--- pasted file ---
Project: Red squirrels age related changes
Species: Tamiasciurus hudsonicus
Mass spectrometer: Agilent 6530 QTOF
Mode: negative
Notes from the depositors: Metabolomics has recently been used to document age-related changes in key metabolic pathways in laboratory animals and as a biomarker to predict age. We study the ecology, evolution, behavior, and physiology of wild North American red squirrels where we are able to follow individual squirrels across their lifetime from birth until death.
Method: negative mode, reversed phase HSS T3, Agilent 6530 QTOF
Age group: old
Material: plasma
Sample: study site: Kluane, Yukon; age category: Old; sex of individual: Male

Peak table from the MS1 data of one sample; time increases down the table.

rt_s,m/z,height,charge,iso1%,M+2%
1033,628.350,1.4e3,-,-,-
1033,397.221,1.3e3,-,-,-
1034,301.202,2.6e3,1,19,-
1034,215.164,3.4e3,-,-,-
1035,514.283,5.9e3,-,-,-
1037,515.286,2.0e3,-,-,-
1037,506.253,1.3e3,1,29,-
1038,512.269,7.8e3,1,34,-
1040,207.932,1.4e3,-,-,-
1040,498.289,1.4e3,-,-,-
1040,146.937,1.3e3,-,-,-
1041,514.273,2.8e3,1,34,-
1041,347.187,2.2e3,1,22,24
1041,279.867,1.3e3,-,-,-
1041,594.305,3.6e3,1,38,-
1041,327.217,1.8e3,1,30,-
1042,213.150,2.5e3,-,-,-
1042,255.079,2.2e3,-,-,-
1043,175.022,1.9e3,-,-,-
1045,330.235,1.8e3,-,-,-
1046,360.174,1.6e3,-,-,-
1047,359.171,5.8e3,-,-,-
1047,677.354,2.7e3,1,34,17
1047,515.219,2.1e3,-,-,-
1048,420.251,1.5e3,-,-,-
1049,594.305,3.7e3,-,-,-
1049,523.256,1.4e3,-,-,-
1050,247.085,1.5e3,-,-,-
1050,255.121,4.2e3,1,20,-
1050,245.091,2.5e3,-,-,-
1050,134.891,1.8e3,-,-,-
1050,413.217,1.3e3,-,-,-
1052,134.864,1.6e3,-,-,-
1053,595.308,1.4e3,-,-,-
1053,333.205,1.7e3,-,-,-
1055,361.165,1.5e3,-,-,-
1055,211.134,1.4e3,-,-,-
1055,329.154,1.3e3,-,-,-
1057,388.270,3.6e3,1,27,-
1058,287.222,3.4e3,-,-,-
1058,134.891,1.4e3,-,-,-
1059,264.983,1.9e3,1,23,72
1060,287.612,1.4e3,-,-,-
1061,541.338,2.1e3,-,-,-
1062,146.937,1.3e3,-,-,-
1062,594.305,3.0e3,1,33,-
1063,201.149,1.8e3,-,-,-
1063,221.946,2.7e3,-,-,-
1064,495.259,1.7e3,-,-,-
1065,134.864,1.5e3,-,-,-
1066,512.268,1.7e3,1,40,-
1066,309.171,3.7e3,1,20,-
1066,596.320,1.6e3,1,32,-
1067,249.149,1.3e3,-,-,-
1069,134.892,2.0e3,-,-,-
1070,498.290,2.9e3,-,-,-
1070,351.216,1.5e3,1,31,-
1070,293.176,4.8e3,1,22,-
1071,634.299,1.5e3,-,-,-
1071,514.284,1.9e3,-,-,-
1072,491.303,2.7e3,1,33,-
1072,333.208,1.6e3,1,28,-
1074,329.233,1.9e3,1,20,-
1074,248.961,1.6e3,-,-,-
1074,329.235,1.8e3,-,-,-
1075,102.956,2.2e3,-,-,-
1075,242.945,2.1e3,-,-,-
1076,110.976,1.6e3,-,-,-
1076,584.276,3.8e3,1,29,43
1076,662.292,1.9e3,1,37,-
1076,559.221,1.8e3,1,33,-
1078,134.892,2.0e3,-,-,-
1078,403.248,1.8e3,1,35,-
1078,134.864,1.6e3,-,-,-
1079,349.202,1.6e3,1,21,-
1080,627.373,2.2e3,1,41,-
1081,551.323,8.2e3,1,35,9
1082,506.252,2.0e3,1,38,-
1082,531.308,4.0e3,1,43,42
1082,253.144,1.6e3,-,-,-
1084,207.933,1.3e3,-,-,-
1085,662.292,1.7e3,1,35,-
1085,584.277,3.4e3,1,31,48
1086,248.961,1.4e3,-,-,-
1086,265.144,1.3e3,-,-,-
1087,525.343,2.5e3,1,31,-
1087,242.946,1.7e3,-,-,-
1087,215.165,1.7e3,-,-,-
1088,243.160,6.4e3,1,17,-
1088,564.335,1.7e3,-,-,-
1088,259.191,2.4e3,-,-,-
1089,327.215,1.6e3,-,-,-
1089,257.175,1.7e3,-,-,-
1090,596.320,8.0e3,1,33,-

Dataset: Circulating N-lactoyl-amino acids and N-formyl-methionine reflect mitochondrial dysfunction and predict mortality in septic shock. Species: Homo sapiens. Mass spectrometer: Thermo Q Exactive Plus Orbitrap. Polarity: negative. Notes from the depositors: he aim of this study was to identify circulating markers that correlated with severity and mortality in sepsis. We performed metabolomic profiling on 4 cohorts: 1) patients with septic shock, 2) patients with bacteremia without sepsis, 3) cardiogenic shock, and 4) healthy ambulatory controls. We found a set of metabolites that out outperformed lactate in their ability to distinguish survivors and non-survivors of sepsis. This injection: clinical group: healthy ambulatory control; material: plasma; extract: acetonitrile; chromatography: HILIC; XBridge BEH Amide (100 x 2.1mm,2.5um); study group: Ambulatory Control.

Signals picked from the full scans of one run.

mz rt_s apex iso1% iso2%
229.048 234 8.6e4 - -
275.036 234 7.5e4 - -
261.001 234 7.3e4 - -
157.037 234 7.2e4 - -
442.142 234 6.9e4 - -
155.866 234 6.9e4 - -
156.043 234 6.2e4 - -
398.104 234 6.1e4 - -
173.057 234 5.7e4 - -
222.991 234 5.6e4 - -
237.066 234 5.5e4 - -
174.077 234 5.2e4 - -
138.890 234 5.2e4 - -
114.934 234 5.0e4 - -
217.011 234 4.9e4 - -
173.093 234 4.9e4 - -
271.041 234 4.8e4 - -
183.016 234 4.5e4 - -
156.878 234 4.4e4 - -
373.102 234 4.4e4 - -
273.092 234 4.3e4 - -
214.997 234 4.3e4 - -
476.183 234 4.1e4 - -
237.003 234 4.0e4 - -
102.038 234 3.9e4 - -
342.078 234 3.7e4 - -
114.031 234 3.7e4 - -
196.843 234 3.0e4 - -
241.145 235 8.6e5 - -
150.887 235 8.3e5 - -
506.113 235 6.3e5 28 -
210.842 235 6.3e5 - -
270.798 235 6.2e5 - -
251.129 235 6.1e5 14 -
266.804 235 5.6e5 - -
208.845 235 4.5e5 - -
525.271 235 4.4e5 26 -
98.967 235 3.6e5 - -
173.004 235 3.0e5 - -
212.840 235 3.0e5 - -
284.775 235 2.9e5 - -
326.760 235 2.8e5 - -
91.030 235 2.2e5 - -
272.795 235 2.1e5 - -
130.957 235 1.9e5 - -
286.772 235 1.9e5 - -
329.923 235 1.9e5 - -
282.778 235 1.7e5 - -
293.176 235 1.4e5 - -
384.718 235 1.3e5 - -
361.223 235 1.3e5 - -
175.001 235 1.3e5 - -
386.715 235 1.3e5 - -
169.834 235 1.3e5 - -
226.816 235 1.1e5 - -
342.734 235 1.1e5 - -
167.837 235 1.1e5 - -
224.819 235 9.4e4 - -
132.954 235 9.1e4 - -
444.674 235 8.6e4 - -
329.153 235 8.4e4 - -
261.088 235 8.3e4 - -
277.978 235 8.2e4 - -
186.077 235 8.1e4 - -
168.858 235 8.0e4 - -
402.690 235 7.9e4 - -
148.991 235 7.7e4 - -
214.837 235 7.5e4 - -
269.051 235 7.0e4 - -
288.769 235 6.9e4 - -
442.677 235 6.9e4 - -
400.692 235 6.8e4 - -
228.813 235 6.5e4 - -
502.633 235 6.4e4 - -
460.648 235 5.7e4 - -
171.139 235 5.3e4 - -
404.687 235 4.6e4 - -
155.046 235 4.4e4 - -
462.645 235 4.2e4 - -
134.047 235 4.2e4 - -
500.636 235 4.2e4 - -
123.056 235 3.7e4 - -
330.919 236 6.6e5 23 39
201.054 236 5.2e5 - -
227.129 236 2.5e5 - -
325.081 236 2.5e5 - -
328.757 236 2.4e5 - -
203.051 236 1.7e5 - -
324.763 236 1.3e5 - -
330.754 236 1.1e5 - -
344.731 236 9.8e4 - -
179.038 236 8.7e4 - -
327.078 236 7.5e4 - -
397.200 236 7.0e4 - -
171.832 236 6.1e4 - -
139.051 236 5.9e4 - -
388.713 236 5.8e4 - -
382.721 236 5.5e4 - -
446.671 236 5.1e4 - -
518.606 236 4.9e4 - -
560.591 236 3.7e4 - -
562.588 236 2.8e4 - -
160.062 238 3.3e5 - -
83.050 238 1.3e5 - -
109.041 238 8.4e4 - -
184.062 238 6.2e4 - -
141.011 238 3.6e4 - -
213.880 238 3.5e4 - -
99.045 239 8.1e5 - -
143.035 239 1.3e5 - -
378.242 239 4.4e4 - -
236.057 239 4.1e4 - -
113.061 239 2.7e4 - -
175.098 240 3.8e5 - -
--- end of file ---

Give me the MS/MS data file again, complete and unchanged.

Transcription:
Project: Red squirrels age related changes
Species: Tamiasciurus hudsonicus
Mass spectrometer: Agilent 6530 QTOF
Mode: negative
Notes from the depositors: Metabolomics has recently been used to document age-related changes in key metabolic pathways in laboratory animals and as a biomarker to predict age. We study the ecology, evolution, behavior, and physiology of wild North American red squirrels where we are able to follow individual squirrels across their lifetime from birth until death.
Method: negative mode, reversed phase HSS T3, Agilent 6530 QTOF
Age group: old
Material: plasma
Sample: study site: Kluane, Yukon; age category: Old; sex of individual: Male

Peak table from the MS1 data of one sample; time increases down the table.

rt_s,m/z,height,charge,iso1%,M+2%
1033,628.350,1.4e3,-,-,-
1033,397.221,1.3e3,-,-,-
1034,301.202,2.6e3,1,19,-
1034,215.164,3.4e3,-,-,-
1035,514.283,5.9e3,-,-,-
1037,515.286,2.0e3,-,-,-
1037,506.253,1.3e3,1,29,-
1038,512.269,7.8e3,1,34,-
1040,207.932,1.4e3,-,-,-
1040,498.289,1.4e3,-,-,-
1040,146.937,1.3e3,-,-,-
1041,514.273,2.8e3,1,34,-
1041,347.187,2.2e3,1,22,24
1041,279.867,1.3e3,-,-,-
1041,594.305,3.6e3,1,38,-
1041,327.217,1.8e3,1,30,-
1042,213.150,2.5e3,-,-,-
1042,255.079,2.2e3,-,-,-
1043,175.022,1.9e3,-,-,-
1045,330.235,1.8e3,-,-,-
1046,360.174,1.6e3,-,-,-
1047,359.171,5.8e3,-,-,-
1047,677.354,2.7e3,1,34,17
1047,515.219,2.1e3,-,-,-
1048,420.251,1.5e3,-,-,-
1049,594.305,3.7e3,-,-,-
1049,523.256,1.4e3,-,-,-
1050,247.085,1.5e3,-,-,-
1050,255.121,4.2e3,1,20,-
1050,245.091,2.5e3,-,-,-
1050,134.891,1.8e3,-,-,-
1050,413.217,1.3e3,-,-,-
1052,134.864,1.6e3,-,-,-
1053,595.308,1.4e3,-,-,-
1053,333.205,1.7e3,-,-,-
1055,361.165,1.5e3,-,-,-
1055,211.134,1.4e3,-,-,-
1055,329.154,1.3e3,-,-,-
1057,388.270,3.6e3,1,27,-
1058,287.222,3.4e3,-,-,-
1058,134.891,1.4e3,-,-,-
1059,264.983,1.9e3,1,23,72
1060,287.612,1.4e3,-,-,-
1061,541.338,2.1e3,-,-,-
1062,146.937,1.3e3,-,-,-
1062,594.305,3.0e3,1,33,-
1063,201.149,1.8e3,-,-,-
1063,221.946,2.7e3,-,-,-
1064,495.259,1.7e3,-,-,-
1065,134.864,1.5e3,-,-,-
1066,512.268,1.7e3,1,40,-
1066,309.171,3.7e3,1,20,-
1066,596.320,1.6e3,1,32,-
1067,249.149,1.3e3,-,-,-
1069,134.892,2.0e3,-,-,-
1070,498.290,2.9e3,-,-,-
1070,351.216,1.5e3,1,31,-
1070,293.176,4.8e3,1,22,-
1071,634.299,1.5e3,-,-,-
1071,514.284,1.9e3,-,-,-
1072,491.303,2.7e3,1,33,-
1072,333.208,1.6e3,1,28,-
1074,329.233,1.9e3,1,20,-
1074,248.961,1.6e3,-,-,-
1074,329.235,1.8e3,-,-,-
1075,102.956,2.2e3,-,-,-
1075,242.945,2.1e3,-,-,-
1076,110.976,1.6e3,-,-,-
1076,584.276,3.8e3,1,29,43
1076,662.292,1.9e3,1,37,-
1076,559.221,1.8e3,1,33,-
1078,134.892,2.0e3,-,-,-
1078,403.248,1.8e3,1,35,-
1078,134.864,1.6e3,-,-,-
1079,349.202,1.6e3,1,21,-
1080,627.373,2.2e3,1,41,-
1081,551.323,8.2e3,1,35,9
1082,506.252,2.0e3,1,38,-
1082,531.308,4.0e3,1,43,42
1082,253.144,1.6e3,-,-,-
1084,207.933,1.3e3,-,-,-
1085,662.292,1.7e3,1,35,-
1085,584.277,3.4e3,1,31,48
1086,248.961,1.4e3,-,-,-
1086,265.144,1.3e3,-,-,-
1087,525.343,2.5e3,1,31,-
1087,242.946,1.7e3,-,-,-
1087,215.165,1.7e3,-,-,-
1088,243.160,6.4e3,1,17,-
1088,564.335,1.7e3,-,-,-
1088,259.191,2.4e3,-,-,-
1089,327.215,1.6e3,-,-,-
1089,257.175,1.7e3,-,-,-
1090,596.320,8.0e3,1,33,-

Dataset: Circulating N-lactoyl-amino acids and N-formyl-methionine reflect mitochondrial dysfunction and predict mortality in septic shock. Species: Homo sapiens. Mass spectrometer: Thermo Q Exactive Plus Orbitrap. Polarity: negative. Notes from the depositors: he aim of this study was to identify circulating markers that correlated with severity and mortality in sepsis. We performed metabolomic profiling on 4 cohorts: 1) patients with septic shock, 2) patients with bacteremia without sepsis, 3) cardiogenic shock, and 4) healthy ambulatory controls. We found a set of metabolites that out outperformed lactate in their ability to distinguish survivors and non-survivors of sepsis. This injection: clinical group: healthy ambulatory control; material: plasma; extract: acetonitrile; chromatography: HILIC; XBridge BEH Amide (100 x 2.1mm,2.5um); study group: Ambulatory Control.

Signals picked from the full scans of one run.

mz rt_s apex iso1% iso2%
229.048 234 8.6e4 - -
275.036 234 7.5e4 - -
261.001 234 7.3e4 - -
157.037 234 7.2e4 - -
442.142 234 6.9e4 - -
155.866 234 6.9e4 - -
156.043 234 6.2e4 - -
398.104 234 6.1e4 - -
173.057 234 5.7e4 - -
222.991 234 5.6e4 - -
237.066 234 5.5e4 - -
174.077 234 5.2e4 - -
138.890 234 5.2e4 - -
114.934 234 5.0e4 - -
217.011 234 4.9e4 - -
173.093 234 4.9e4 - -
271.041 234 4.8e4 - -
183.016 234 4.5e4 - -
156.878 234 4.4e4 - -
373.102 234 4.4e4 - -
273.092 234 4.3e4 - -
214.997 234 4.3e4 - -
476.183 234 4.1e4 - -
237.003 234 4.0e4 - -
102.038 234 3.9e4 - -
342.078 234 3.7e4 - -
114.031 234 3.7e4 - -
196.843 234 3.0e4 - -
241.145 235 8.6e5 - -
150.887 235 8.3e5 - -
506.113 235 6.3e5 28 -
210.842 235 6.3e5 - -
270.798 235 6.2e5 - -
251.129 235 6.1e5 14 -
266.804 235 5.6e5 - -
208.845 235 4.5e5 - -
525.271 235 4.4e5 26 -
98.967 235 3.6e5 - -
173.004 235 3.0e5 - -
212.840 235 3.0e5 - -
284.775 235 2.9e5 - -
326.760 235 2.8e5 - -
91.030 235 2.2e5 - -
272.795 235 2.1e5 - -
130.957 235 1.9e5 - -
286.772 235 1.9e5 - -
329.923 235 1.9e5 - -
282.778 235 1.7e5 - -
293.176 235 1.4e5 - -
384.718 235 1.3e5 - -
361.223 235 1.3e5 - -
175.001 235 1.3e5 - -
386.715 235 1.3e5 - -
169.834 235 1.3e5 - -
226.816 235 1.1e5 - -
342.734 235 1.1e5 - -
167.837 235 1.1e5 - -
224.819 235 9.4e4 - -
132.954 235 9.1e4 - -
444.674 235 8.6e4 - -
329.153 235 8.4e4 - -
261.088 235 8.3e4 - -
277.978 235 8.2e4 - -
186.077 235 8.1e4 - -
168.858 235 8.0e4 - -
402.690 235 7.9e4 - -
148.991 235 7.7e4 - -
214.837 235 7.5e4 - -
269.051 235 7.0e4 - -
288.769 235 6.9e4 - -
442.677 235 6.9e4 - -
400.692 235 6.8e4 - -
228.813 235 6.5e4 - -
502.633 235 6.4e4 - -
460.648 235 5.7e4 - -
171.139 235 5.3e4 - -
404.687 235 4.6e4 - -
155.046 235 4.4e4 - -
462.645 235 4.2e4 - -
134.047 235 4.2e4 - -
500.636 235 4.2e4 - -
123.056 235 3.7e4 - -
330.919 236 6.6e5 23 39
201.054 236 5.2e5 - -
227.129 236 2.5e5 - -
325.081 236 2.5e5 - -
328.757 236 2.4e5 - -
203.051 236 1.7e5 - -
324.763 236 1.3e5 - -
330.754 236 1.1e5 - -
344.731 236 9.8e4 - -
179.038 236 8.7e4 - -
327.078 236 7.5e4 - -
397.200 236 7.0e4 - -
171.832 236 6.1e4 - -
139.051 236 5.9e4 - -
388.713 236 5.8e4 - -
382.721 236 5.5e4 - -
446.671 236 5.1e4 - -
518.606 236 4.9e4 - -
560.591 236 3.7e4 - -
562.588 236 2.8e4 - -
160.062 238 3.3e5 - -
83.050 238 1.3e5 - -
109.041 238 8.4e4 - -
184.062 238 6.2e4 - -
141.011 238 3.6e4 - -
213.880 238 3.5e4 - -
99.045 239 8.1e5 - -
143.035 239 1.3e5 - -
378.242 239 4.4e4 - -
236.057 239 4.1e4 - -
113.061 239 2.7e4 - -
175.098 240 3.8e5 - -